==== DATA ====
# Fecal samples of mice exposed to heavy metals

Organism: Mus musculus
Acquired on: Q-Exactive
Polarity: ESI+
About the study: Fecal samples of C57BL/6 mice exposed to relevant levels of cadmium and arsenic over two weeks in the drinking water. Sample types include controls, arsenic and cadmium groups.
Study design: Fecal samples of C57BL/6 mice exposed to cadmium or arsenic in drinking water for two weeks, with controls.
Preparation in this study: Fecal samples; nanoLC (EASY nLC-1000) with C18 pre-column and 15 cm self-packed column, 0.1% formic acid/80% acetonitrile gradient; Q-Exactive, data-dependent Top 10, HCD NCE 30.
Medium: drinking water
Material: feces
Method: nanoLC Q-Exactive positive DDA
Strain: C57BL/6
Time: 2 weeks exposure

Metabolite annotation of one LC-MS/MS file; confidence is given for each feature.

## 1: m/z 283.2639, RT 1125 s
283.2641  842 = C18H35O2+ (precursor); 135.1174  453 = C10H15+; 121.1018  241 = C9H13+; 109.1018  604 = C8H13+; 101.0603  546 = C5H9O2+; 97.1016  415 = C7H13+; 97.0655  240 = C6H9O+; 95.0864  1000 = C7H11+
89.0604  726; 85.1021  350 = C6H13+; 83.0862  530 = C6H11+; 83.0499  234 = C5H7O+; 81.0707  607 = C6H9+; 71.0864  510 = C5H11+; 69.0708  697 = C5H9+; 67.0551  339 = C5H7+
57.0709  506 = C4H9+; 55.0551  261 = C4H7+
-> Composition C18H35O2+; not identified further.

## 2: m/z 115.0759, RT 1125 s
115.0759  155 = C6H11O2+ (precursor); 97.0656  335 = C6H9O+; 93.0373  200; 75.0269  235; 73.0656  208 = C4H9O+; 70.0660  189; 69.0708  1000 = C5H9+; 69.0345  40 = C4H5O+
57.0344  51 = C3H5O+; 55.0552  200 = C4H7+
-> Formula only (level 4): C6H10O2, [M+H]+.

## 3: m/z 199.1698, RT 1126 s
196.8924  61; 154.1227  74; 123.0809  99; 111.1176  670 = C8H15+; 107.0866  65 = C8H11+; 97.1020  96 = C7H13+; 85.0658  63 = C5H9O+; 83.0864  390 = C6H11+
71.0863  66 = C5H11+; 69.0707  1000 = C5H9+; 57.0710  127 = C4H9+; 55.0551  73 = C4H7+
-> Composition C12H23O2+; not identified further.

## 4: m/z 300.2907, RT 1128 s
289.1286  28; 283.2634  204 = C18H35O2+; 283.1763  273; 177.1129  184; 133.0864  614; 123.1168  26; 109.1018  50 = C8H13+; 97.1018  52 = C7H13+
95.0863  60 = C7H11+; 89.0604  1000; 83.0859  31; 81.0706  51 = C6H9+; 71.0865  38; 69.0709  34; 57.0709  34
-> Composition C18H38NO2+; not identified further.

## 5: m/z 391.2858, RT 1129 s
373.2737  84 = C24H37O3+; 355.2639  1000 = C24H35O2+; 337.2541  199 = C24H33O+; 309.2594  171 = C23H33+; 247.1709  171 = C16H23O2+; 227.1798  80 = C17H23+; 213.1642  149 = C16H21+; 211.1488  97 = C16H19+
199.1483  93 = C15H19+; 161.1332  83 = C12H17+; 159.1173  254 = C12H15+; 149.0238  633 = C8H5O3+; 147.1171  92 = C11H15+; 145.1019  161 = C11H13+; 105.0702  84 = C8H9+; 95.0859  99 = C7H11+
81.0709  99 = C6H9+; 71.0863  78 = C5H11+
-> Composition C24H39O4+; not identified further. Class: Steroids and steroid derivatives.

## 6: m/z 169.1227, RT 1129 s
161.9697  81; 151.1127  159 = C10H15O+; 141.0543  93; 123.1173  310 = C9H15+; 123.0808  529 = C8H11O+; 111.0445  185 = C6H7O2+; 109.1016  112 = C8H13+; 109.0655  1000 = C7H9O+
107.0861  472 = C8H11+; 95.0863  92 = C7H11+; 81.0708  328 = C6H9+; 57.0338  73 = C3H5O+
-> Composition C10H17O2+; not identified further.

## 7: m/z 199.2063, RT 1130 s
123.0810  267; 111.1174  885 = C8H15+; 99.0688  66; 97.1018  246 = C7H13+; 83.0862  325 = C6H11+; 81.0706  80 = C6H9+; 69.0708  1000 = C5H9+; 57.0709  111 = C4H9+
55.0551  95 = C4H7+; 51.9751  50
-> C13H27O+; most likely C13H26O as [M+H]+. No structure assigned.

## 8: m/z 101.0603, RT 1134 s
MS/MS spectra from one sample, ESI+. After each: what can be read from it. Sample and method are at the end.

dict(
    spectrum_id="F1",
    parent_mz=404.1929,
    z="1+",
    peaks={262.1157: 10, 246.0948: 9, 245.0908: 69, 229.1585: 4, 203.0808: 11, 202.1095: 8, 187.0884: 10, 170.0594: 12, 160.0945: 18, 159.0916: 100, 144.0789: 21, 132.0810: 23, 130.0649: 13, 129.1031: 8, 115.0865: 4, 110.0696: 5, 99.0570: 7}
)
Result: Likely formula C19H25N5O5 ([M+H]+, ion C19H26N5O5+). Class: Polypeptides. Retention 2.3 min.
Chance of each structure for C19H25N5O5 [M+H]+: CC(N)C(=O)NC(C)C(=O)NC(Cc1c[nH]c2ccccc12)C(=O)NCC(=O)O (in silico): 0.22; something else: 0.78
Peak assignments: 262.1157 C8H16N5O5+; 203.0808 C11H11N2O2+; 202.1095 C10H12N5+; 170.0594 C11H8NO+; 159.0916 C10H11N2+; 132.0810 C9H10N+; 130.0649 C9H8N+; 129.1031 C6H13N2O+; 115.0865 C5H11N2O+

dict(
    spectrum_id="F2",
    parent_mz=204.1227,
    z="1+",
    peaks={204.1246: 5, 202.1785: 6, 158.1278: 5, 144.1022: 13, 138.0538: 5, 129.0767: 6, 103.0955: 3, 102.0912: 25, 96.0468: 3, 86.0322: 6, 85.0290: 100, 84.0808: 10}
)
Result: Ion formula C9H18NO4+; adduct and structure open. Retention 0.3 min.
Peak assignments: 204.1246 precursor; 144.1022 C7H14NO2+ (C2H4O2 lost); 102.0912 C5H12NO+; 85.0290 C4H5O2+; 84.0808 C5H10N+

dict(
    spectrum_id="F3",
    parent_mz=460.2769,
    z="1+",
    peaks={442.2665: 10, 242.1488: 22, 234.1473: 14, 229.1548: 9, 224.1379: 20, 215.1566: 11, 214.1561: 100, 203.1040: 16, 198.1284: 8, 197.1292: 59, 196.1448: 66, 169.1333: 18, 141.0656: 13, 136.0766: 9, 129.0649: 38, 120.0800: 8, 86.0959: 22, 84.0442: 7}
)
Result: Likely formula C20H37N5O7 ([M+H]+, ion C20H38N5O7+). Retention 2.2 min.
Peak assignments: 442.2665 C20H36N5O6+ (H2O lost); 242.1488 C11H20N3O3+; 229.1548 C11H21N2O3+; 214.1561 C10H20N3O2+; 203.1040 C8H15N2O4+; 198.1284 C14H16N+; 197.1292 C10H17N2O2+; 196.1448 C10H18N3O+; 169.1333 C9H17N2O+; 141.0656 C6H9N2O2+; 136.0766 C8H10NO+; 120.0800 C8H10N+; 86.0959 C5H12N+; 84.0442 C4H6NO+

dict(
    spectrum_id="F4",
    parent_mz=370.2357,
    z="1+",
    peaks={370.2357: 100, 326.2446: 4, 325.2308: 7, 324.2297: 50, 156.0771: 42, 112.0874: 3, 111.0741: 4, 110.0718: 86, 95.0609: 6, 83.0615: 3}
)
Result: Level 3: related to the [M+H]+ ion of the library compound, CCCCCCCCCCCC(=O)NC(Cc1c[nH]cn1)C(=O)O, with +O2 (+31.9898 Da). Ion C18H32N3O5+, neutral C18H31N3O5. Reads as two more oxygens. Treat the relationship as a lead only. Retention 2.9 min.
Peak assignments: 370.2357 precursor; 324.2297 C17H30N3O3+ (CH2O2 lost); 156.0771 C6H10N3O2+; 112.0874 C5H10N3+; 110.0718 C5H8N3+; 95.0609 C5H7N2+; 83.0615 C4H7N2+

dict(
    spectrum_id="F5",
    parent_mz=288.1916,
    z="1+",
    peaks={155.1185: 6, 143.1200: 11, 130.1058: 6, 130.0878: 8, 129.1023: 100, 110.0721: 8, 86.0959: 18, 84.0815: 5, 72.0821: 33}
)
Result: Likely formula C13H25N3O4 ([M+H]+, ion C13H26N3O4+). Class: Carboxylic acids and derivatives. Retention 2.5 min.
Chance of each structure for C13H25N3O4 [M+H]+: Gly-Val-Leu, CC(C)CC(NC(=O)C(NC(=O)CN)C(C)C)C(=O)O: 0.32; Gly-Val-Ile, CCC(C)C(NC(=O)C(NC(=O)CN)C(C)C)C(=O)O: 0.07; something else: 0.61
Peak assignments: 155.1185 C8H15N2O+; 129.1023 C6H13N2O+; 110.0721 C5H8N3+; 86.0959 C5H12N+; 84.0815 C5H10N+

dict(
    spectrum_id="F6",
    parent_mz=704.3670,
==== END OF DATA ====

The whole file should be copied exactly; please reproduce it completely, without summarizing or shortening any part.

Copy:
# Fecal samples of mice exposed to heavy metals

Organism: Mus musculus
Acquired on: Q-Exactive
Polarity: ESI+
About the study: Fecal samples of C57BL/6 mice exposed to relevant levels of cadmium and arsenic over two weeks in the drinking water. Sample types include controls, arsenic and cadmium groups.
Study design: Fecal samples of C57BL/6 mice exposed to cadmium or arsenic in drinking water for two weeks, with controls.
Preparation in this study: Fecal samples; nanoLC (EASY nLC-1000) with C18 pre-column and 15 cm self-packed column, 0.1% formic acid/80% acetonitrile gradient; Q-Exactive, data-dependent Top 10, HCD NCE 30.
Medium: drinking water
Material: feces
Method: nanoLC Q-Exactive positive DDA
Strain: C57BL/6
Time: 2 weeks exposure

Metabolite annotation of one LC-MS/MS file; confidence is given for each feature.

## 1: m/z 283.2639, RT 1125 s
283.2641  842 = C18H35O2+ (precursor); 135.1174  453 = C10H15+; 121.1018  241 = C9H13+; 109.1018  604 = C8H13+; 101.0603  546 = C5H9O2+; 97.1016  415 = C7H13+; 97.0655  240 = C6H9O+; 95.0864  1000 = C7H11+
89.0604  726; 85.1021  350 = C6H13+; 83.0862  530 = C6H11+; 83.0499  234 = C5H7O+; 81.0707  607 = C6H9+; 71.0864  510 = C5H11+; 69.0708  697 = C5H9+; 67.0551  339 = C5H7+
57.0709  506 = C4H9+; 55.0551  261 = C4H7+
-> Composition C18H35O2+; not identified further.

## 2: m/z 115.0759, RT 1125 s
115.0759  155 = C6H11O2+ (precursor); 97.0656  335 = C6H9O+; 93.0373  200; 75.0269  235; 73.0656  208 = C4H9O+; 70.0660  189; 69.0708  1000 = C5H9+; 69.0345  40 = C4H5O+
57.0344  51 = C3H5O+; 55.0552  200 = C4H7+
-> Formula only (level 4): C6H10O2, [M+H]+.

## 3: m/z 199.1698, RT 1126 s
196.8924  61; 154.1227  74; 123.0809  99; 111.1176  670 = C8H15+; 107.0866  65 = C8H11+; 97.1020  96 = C7H13+; 85.0658  63 = C5H9O+; 83.0864  390 = C6H11+
71.0863  66 = C5H11+; 69.0707  1000 = C5H9+; 57.0710  127 = C4H9+; 55.0551  73 = C4H7+
-> Composition C12H23O2+; not identified further.

## 4: m/z 300.2907, RT 1128 s
289.1286  28; 283.2634  204 = C18H35O2+; 283.1763  273; 177.1129  184; 133.0864  614; 123.1168  26; 109.1018  50 = C8H13+; 97.1018  52 = C7H13+
95.0863  60 = C7H11+; 89.0604  1000; 83.0859  31; 81.0706  51 = C6H9+; 71.0865  38; 69.0709  34; 57.0709  34
-> Composition C18H38NO2+; not identified further.

## 5: m/z 391.2858, RT 1129 s
373.2737  84 = C24H37O3+; 355.2639  1000 = C24H35O2+; 337.2541  199 = C24H33O+; 309.2594  171 = C23H33+; 247.1709  171 = C16H23O2+; 227.1798  80 = C17H23+; 213.1642  149 = C16H21+; 211.1488  97 = C16H19+
199.1483  93 = C15H19+; 161.1332  83 = C12H17+; 159.1173  254 = C12H15+; 149.0238  633 = C8H5O3+; 147.1171  92 = C11H15+; 145.1019  161 = C11H13+; 105.0702  84 = C8H9+; 95.0859  99 = C7H11+
81.0709  99 = C6H9+; 71.0863  78 = C5H11+
-> Composition C24H39O4+; not identified further. Class: Steroids and steroid derivatives.

## 6: m/z 169.1227, RT 1129 s
161.9697  81; 151.1127  159 = C10H15O+; 141.0543  93; 123.1173  310 = C9H15+; 123.0808  529 = C8H11O+; 111.0445  185 = C6H7O2+; 109.1016  112 = C8H13+; 109.0655  1000 = C7H9O+
107.0861  472 = C8H11+; 95.0863  92 = C7H11+; 81.0708  328 = C6H9+; 57.0338  73 = C3H5O+
-> Composition C10H17O2+; not identified further.

## 7: m/z 199.2063, RT 1130 s
123.0810  267; 111.1174  885 = C8H15+; 99.0688  66; 97.1018  246 = C7H13+; 83.0862  325 = C6H11+; 81.0706  80 = C6H9+; 69.0708  1000 = C5H9+; 57.0709  111 = C4H9+
55.0551  95 = C4H7+; 51.9751  50
-> C13H27O+; most likely C13H26O as [M+H]+. No structure assigned.

## 8: m/z 101.0603, RT 1134 s
MS/MS spectra from one sample, ESI+. After each: what can be read from it. Sample and method are at the end.

dict(
    spectrum_id="F1",
    parent_mz=404.1929,
    z="1+",
    peaks={262.1157: 10, 246.0948: 9, 245.0908: 69, 229.1585: 4, 203.0808: 11, 202.1095: 8, 187.0884: 10, 170.0594: 12, 160.0945: 18, 159.0916: 100, 144.0789: 21, 132.0810: 23, 130.0649: 13, 129.1031: 8, 115.0865: 4, 110.0696: 5, 99.0570: 7}
)
Result: Likely formula C19H25N5O5 ([M+H]+, ion C19H26N5O5+). Class: Polypeptides. Retention 2.3 min.
Chance of each structure for C19H25N5O5 [M+H]+: CC(N)C(=O)NC(C)C(=O)NC(Cc1c[nH]c2ccccc12)C(=O)NCC(=O)O (in silico): 0.22; something else: 0.78
Peak assignments: 262.1157 C8H16N5O5+; 203.0808 C11H11N2O2+; 202.1095 C10H12N5+; 170.0594 C11H8NO+; 159.0916 C10H11N2+; 132.0810 C9H10N+; 130.0649 C9H8N+; 129.1031 C6H13N2O+; 115.0865 C5H11N2O+

dict(
    spectrum_id="F2",
    parent_mz=204.1227,
    z="1+",
    peaks={204.1246: 5, 202.1785: 6, 158.1278: 5, 144.1022: 13, 138.0538: 5, 129.0767: 6, 103.0955: 3, 102.0912: 25, 96.0468: 3, 86.0322: 6, 85.0290: 100, 84.0808: 10}
)
Result: Ion formula C9H18NO4+; adduct and structure open. Retention 0.3 min.
Peak assignments: 204.1246 precursor; 144.1022 C7H14NO2+ (C2H4O2 lost); 102.0912 C5H12NO+; 85.0290 C4H5O2+; 84.0808 C5H10N+

dict(
    spectrum_id="F3",
    parent_mz=460.2769,
    z="1+",
    peaks={442.2665: 10, 242.1488: 22, 234.1473: 14, 229.1548: 9, 224.1379: 20, 215.1566: 11, 214.1561: 100, 203.1040: 16, 198.1284: 8, 197.1292: 59, 196.1448: 66, 169.1333: 18, 141.0656: 13, 136.0766: 9, 129.0649: 38, 120.0800: 8, 86.0959: 22, 84.0442: 7}
)
Result: Likely formula C20H37N5O7 ([M+H]+, ion C20H38N5O7+). Retention 2.2 min.
Peak assignments: 442.2665 C20H36N5O6+ (H2O lost); 242.1488 C11H20N3O3+; 229.1548 C11H21N2O3+; 214.1561 C10H20N3O2+; 203.1040 C8H15N2O4+; 198.1284 C14H16N+; 197.1292 C10H17N2O2+; 196.1448 C10H18N3O+; 169.1333 C9H17N2O+; 141.0656 C6H9N2O2+; 136.0766 C8H10NO+; 120.0800 C8H10N+; 86.0959 C5H12N+; 84.0442 C4H6NO+

dict(
    spectrum_id="F4",
    parent_mz=370.2357,
    z="1+",
    peaks={370.2357: 100, 326.2446: 4, 325.2308: 7, 324.2297: 50, 156.0771: 42, 112.0874: 3, 111.0741: 4, 110.0718: 86, 95.0609: 6, 83.0615: 3}
)
Result: Level 3: related to the [M+H]+ ion of the library compound, CCCCCCCCCCCC(=O)NC(Cc1c[nH]cn1)C(=O)O, with +O2 (+31.9898 Da). Ion C18H32N3O5+, neutral C18H31N3O5. Reads as two more oxygens. Treat the relationship as a lead only. Retention 2.9 min.
Peak assignments: 370.2357 precursor; 324.2297 C17H30N3O3+ (CH2O2 lost); 156.0771 C6H10N3O2+; 112.0874 C5H10N3+; 110.0718 C5H8N3+; 95.0609 C5H7N2+; 83.0615 C4H7N2+

dict(
    spectrum_id="F5",
    parent_mz=288.1916,
    z="1+",
    peaks={155.1185: 6, 143.1200: 11, 130.1058: 6, 130.0878: 8, 129.1023: 100, 110.0721: 8, 86.0959: 18, 84.0815: 5, 72.0821: 33}
)
Result: Likely formula C13H25N3O4 ([M+H]+, ion C13H26N3O4+). Class: Carboxylic acids and derivatives. Retention 2.5 min.
Chance of each structure for C13H25N3O4 [M+H]+: Gly-Val-Leu, CC(C)CC(NC(=O)C(NC(=O)CN)C(C)C)C(=O)O: 0.32; Gly-Val-Ile, CCC(C)C(NC(=O)C(NC(=O)CN)C(C)C)C(=O)O: 0.07; something else: 0.61
Peak assignments: 155.1185 C8H15N2O+; 129.1023 C6H13N2O+; 110.0721 C5H8N3+; 86.0959 C5H12N+; 84.0815 C5H10N+

dict(
    spectrum_id="F6",
    parent_mz=704.3670,